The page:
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E. Coli Carried by Nearly Half of Cattle

reported by Melissa Lovin

According to government research about half of the cattle at the nation's feed lots carry the deadly E. coli bacteria during the summer. This new data makes the statistics nearly ten times the levels previously thought. According to Agriculture Department scientists, this does not make E. coli O157:H7 more likely to show up in the supermarket. However, the findings were significant enough upon review to cause USDA officials to consider new controls on cattle production and beef processing.

In a conference in Arlington,VA, Thomas Billy, administrator of USDA's Food Safety Inspection Service, said the the research "requires us to re-examine our policies and standards for dealing with this difficult organism".

Most commonly found in ground beef, the bacteria kills about 60 people each year and sickens an estimated 73,000 more, according to the Centers for Disease Control and Prevention. The incidence of E. coli in cattle is believed to vary by region as well as time of year.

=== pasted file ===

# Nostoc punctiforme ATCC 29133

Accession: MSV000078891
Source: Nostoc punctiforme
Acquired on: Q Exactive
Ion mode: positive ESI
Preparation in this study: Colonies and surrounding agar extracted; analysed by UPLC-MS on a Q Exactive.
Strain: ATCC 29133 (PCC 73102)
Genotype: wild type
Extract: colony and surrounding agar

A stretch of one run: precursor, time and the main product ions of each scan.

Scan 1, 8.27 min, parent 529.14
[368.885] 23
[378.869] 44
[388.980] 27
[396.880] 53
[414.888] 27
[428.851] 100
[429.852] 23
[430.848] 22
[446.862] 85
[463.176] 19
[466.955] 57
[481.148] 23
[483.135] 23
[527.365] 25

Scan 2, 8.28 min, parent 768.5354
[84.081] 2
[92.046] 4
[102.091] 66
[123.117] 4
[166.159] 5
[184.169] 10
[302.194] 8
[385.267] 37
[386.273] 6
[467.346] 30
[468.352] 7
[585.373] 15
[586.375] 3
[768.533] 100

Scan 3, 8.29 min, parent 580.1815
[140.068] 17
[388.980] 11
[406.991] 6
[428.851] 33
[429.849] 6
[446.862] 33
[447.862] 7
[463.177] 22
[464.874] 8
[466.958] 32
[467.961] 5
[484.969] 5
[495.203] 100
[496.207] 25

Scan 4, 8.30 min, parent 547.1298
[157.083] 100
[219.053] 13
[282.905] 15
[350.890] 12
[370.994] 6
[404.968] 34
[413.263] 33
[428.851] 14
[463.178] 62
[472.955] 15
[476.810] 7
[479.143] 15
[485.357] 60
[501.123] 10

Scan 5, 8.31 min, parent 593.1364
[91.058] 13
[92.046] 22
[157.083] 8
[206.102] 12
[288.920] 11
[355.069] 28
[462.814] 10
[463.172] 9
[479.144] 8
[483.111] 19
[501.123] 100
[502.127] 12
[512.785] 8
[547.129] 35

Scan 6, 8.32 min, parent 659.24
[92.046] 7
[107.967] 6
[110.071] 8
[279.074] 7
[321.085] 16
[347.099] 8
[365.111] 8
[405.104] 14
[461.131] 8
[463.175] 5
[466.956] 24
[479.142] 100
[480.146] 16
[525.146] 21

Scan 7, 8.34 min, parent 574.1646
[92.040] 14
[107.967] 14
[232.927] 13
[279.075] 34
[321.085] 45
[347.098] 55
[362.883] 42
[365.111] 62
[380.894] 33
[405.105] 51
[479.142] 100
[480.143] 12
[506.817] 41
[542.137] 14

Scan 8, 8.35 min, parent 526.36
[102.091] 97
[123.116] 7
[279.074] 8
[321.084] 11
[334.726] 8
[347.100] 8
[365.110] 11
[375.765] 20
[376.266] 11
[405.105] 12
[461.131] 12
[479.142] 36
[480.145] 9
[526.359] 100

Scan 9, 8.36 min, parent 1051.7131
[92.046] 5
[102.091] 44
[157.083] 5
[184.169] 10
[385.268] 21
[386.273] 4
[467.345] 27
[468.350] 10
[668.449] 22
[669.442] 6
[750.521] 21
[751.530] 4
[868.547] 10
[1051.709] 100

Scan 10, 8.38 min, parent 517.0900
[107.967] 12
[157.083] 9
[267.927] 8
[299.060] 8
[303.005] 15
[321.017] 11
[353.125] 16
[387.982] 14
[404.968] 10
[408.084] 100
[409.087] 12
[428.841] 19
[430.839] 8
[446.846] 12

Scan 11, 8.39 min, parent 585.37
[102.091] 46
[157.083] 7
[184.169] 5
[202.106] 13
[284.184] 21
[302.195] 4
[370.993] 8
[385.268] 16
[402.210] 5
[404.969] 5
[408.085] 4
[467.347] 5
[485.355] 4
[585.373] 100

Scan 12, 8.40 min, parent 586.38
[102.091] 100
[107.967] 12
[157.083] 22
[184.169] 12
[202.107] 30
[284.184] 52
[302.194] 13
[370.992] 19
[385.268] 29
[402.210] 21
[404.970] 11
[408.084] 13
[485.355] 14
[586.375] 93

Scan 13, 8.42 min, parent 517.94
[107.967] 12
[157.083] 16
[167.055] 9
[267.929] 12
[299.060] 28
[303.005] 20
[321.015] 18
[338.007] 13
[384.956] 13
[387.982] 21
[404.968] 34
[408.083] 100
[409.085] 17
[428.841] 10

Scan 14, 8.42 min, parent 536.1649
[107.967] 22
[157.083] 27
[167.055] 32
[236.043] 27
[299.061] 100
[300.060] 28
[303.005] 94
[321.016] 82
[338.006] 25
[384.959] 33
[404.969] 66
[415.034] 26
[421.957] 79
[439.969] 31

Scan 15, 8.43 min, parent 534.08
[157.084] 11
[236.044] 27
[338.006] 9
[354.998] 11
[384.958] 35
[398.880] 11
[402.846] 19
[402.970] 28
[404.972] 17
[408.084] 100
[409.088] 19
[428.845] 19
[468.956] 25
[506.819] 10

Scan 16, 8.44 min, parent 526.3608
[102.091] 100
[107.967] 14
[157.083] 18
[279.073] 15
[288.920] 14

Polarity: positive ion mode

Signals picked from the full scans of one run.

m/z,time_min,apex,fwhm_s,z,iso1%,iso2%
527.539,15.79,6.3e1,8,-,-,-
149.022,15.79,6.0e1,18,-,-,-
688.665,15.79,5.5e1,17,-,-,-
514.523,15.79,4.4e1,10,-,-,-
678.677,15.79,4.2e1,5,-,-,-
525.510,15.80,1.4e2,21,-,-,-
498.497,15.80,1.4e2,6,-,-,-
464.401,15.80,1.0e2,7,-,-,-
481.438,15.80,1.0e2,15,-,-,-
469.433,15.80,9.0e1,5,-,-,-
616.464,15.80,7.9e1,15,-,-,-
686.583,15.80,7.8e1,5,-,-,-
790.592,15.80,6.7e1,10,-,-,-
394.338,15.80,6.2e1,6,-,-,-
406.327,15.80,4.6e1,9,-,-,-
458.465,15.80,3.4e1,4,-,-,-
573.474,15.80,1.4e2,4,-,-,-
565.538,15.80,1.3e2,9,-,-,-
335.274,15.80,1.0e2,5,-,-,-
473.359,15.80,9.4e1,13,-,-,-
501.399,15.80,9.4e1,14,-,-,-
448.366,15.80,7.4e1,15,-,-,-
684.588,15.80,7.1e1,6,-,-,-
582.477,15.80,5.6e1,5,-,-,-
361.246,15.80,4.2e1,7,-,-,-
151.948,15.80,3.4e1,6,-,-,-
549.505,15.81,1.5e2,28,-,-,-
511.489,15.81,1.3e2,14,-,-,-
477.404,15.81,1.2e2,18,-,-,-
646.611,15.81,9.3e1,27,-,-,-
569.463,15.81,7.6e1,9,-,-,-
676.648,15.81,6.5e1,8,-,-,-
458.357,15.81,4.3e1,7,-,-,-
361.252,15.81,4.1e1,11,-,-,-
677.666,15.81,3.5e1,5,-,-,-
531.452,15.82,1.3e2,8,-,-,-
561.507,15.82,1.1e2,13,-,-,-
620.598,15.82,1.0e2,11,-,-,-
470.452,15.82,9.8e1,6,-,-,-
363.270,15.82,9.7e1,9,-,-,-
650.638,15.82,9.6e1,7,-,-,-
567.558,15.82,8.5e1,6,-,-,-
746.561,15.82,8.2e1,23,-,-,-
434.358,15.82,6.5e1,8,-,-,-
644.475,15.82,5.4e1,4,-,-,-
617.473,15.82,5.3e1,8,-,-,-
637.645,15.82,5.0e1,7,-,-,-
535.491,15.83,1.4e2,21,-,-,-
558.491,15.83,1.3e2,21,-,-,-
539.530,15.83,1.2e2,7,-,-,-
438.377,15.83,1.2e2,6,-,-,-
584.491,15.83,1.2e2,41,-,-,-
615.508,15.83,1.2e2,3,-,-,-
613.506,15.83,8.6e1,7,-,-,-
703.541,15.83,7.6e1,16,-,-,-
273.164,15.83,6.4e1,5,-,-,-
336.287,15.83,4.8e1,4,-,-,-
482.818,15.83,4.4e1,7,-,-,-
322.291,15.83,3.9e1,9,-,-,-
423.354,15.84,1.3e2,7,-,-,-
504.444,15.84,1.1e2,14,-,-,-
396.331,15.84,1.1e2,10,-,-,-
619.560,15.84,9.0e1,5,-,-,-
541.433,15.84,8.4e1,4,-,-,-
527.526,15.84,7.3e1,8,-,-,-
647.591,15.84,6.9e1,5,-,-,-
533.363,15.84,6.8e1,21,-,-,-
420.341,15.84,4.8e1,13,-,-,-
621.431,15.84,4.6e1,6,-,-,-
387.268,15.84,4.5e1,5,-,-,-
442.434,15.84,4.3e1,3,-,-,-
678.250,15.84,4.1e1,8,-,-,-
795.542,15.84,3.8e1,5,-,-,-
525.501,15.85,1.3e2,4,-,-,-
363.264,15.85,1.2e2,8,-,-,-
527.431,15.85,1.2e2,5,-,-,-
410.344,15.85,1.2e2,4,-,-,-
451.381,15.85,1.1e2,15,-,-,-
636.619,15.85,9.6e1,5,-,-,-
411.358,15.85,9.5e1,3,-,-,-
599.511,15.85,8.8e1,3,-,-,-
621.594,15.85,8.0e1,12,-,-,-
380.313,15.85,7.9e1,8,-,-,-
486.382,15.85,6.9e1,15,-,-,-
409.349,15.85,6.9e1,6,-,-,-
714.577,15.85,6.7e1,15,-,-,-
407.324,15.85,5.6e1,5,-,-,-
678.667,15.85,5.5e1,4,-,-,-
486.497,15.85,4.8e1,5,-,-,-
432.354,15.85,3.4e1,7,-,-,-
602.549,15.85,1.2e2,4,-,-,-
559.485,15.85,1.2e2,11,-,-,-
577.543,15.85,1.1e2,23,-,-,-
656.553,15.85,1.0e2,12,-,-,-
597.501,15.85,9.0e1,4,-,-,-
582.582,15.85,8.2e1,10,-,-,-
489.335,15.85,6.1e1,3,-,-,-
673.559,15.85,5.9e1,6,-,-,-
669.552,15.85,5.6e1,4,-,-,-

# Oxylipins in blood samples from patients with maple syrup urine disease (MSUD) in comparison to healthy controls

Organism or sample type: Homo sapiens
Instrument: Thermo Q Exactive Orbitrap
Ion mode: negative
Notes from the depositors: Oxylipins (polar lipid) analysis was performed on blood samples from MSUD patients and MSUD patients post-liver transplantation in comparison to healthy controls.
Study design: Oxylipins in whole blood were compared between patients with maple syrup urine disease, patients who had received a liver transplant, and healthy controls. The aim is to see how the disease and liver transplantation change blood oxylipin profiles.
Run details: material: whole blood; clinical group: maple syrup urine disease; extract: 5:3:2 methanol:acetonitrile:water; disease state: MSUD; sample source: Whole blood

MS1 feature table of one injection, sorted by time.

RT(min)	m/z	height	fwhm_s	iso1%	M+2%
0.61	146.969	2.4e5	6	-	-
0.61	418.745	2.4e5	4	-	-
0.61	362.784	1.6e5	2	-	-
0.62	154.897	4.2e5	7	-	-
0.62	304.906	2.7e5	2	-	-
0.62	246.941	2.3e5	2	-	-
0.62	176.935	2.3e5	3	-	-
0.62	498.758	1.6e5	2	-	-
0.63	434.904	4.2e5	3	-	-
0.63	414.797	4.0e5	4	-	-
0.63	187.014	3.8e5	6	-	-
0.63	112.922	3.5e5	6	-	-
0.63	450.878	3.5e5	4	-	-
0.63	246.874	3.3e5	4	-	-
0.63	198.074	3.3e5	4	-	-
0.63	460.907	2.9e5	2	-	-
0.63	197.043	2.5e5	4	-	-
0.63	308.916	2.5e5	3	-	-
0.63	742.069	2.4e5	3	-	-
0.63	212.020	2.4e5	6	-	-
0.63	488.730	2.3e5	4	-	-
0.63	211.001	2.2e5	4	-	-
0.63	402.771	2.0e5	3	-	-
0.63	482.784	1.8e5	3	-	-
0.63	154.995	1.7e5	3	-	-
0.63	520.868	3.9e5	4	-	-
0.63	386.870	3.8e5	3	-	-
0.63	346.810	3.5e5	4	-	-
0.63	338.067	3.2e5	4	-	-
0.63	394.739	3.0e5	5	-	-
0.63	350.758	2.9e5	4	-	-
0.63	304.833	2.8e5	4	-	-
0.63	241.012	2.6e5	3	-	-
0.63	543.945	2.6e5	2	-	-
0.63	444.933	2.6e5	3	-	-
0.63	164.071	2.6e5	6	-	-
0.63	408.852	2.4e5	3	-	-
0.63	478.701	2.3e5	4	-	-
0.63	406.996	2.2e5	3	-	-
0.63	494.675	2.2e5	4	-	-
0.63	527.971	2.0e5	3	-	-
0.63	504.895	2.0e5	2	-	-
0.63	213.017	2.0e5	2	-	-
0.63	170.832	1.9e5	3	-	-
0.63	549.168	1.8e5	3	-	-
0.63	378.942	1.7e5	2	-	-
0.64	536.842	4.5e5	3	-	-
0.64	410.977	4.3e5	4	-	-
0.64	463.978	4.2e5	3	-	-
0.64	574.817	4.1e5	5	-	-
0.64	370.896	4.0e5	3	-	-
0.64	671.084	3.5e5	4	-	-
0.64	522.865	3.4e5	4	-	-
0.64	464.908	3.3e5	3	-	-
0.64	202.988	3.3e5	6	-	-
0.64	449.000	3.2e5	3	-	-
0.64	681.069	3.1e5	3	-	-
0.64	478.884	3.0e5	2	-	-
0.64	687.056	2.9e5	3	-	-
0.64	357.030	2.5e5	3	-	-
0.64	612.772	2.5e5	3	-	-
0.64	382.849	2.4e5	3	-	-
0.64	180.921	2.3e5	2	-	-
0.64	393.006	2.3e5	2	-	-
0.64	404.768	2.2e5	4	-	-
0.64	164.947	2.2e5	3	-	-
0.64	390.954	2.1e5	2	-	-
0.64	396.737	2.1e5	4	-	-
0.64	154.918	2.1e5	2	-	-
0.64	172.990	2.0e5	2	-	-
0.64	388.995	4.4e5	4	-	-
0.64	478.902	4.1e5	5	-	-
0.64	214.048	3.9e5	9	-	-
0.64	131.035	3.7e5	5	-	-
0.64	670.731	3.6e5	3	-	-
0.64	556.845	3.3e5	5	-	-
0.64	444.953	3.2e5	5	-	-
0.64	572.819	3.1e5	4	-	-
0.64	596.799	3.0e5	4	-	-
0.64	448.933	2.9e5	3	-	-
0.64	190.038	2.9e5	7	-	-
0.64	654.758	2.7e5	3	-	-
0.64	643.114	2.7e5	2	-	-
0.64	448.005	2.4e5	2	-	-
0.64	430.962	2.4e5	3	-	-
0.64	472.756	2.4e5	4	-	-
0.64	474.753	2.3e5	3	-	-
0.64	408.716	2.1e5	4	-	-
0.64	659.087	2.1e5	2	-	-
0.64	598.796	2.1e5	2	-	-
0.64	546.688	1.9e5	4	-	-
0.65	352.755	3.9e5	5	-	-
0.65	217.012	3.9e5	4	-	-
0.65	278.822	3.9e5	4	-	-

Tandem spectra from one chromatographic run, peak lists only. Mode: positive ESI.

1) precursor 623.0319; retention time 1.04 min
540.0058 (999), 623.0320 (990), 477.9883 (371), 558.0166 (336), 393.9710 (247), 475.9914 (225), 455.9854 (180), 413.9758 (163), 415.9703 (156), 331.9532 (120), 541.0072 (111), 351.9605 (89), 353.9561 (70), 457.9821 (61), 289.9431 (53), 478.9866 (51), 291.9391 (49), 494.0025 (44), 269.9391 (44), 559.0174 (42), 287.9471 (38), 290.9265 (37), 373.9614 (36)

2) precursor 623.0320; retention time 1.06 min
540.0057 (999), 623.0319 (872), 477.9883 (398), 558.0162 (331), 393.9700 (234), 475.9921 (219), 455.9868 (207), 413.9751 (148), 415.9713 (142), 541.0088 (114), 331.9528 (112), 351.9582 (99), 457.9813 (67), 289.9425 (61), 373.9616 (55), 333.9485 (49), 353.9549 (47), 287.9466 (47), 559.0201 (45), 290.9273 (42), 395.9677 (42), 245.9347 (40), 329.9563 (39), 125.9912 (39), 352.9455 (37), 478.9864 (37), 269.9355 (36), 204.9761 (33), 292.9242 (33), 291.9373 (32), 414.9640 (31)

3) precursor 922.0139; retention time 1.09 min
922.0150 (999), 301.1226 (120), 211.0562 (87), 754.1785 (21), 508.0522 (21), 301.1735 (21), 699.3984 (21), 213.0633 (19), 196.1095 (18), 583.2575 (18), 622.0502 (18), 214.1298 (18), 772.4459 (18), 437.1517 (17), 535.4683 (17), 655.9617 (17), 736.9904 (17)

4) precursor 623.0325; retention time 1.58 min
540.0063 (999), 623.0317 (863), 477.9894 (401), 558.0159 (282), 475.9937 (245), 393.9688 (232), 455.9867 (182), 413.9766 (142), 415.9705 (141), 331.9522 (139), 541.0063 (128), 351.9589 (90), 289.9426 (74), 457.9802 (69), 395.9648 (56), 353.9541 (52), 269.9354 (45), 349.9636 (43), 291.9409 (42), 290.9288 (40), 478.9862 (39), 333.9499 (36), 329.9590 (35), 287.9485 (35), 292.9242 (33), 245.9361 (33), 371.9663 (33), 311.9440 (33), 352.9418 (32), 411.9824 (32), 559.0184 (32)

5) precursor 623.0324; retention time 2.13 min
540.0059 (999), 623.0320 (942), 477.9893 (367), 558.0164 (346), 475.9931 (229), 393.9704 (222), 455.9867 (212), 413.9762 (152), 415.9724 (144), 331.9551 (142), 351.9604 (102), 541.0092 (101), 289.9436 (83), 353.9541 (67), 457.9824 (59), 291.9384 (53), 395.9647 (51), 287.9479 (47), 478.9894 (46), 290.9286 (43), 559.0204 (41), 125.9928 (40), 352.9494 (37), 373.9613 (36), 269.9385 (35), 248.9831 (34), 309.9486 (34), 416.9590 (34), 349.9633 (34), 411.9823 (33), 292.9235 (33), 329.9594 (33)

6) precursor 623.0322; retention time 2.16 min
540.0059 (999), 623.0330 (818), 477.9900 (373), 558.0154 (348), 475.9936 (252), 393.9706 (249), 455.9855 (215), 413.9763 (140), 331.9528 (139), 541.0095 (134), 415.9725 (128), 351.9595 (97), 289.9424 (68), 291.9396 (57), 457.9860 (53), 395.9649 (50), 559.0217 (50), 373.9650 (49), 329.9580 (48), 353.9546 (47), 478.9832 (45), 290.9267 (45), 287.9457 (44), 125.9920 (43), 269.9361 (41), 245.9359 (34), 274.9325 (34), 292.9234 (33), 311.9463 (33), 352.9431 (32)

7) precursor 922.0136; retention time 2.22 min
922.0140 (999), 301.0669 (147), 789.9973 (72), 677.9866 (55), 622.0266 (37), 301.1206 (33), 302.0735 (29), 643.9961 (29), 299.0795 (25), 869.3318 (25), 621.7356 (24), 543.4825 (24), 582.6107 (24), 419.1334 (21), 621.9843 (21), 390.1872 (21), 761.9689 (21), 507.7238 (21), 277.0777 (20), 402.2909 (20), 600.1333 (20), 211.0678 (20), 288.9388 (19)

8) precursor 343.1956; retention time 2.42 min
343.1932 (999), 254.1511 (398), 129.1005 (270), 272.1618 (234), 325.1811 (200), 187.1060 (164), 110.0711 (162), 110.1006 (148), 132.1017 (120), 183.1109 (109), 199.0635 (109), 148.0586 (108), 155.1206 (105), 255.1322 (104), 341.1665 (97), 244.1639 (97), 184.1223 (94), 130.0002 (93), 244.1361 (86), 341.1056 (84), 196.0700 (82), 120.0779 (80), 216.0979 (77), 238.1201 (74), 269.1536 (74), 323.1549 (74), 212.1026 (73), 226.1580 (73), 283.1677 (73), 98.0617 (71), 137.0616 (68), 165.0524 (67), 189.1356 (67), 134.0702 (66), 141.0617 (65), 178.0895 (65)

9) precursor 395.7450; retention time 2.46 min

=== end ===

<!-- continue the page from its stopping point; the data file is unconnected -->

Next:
The USDA's findings will be published in April's Proceedings of the National Academy of Sciences, and are based on detection methods that are far more sensitive than previously used. Consumer groups advocate government requirements of more extensive testing of beef and cattle to prevent people from being exposed to the germs. Currently, the testing is required only on ground beef and began after tainted hamburger killed several children in the Washington State area in 1993.

Caroline Smith DeWaal of the Center for Science in the Public Interest states, "Like throwing darts at a dart board, although the government hits the target occasionally, it is clearly missing a lot of the problem".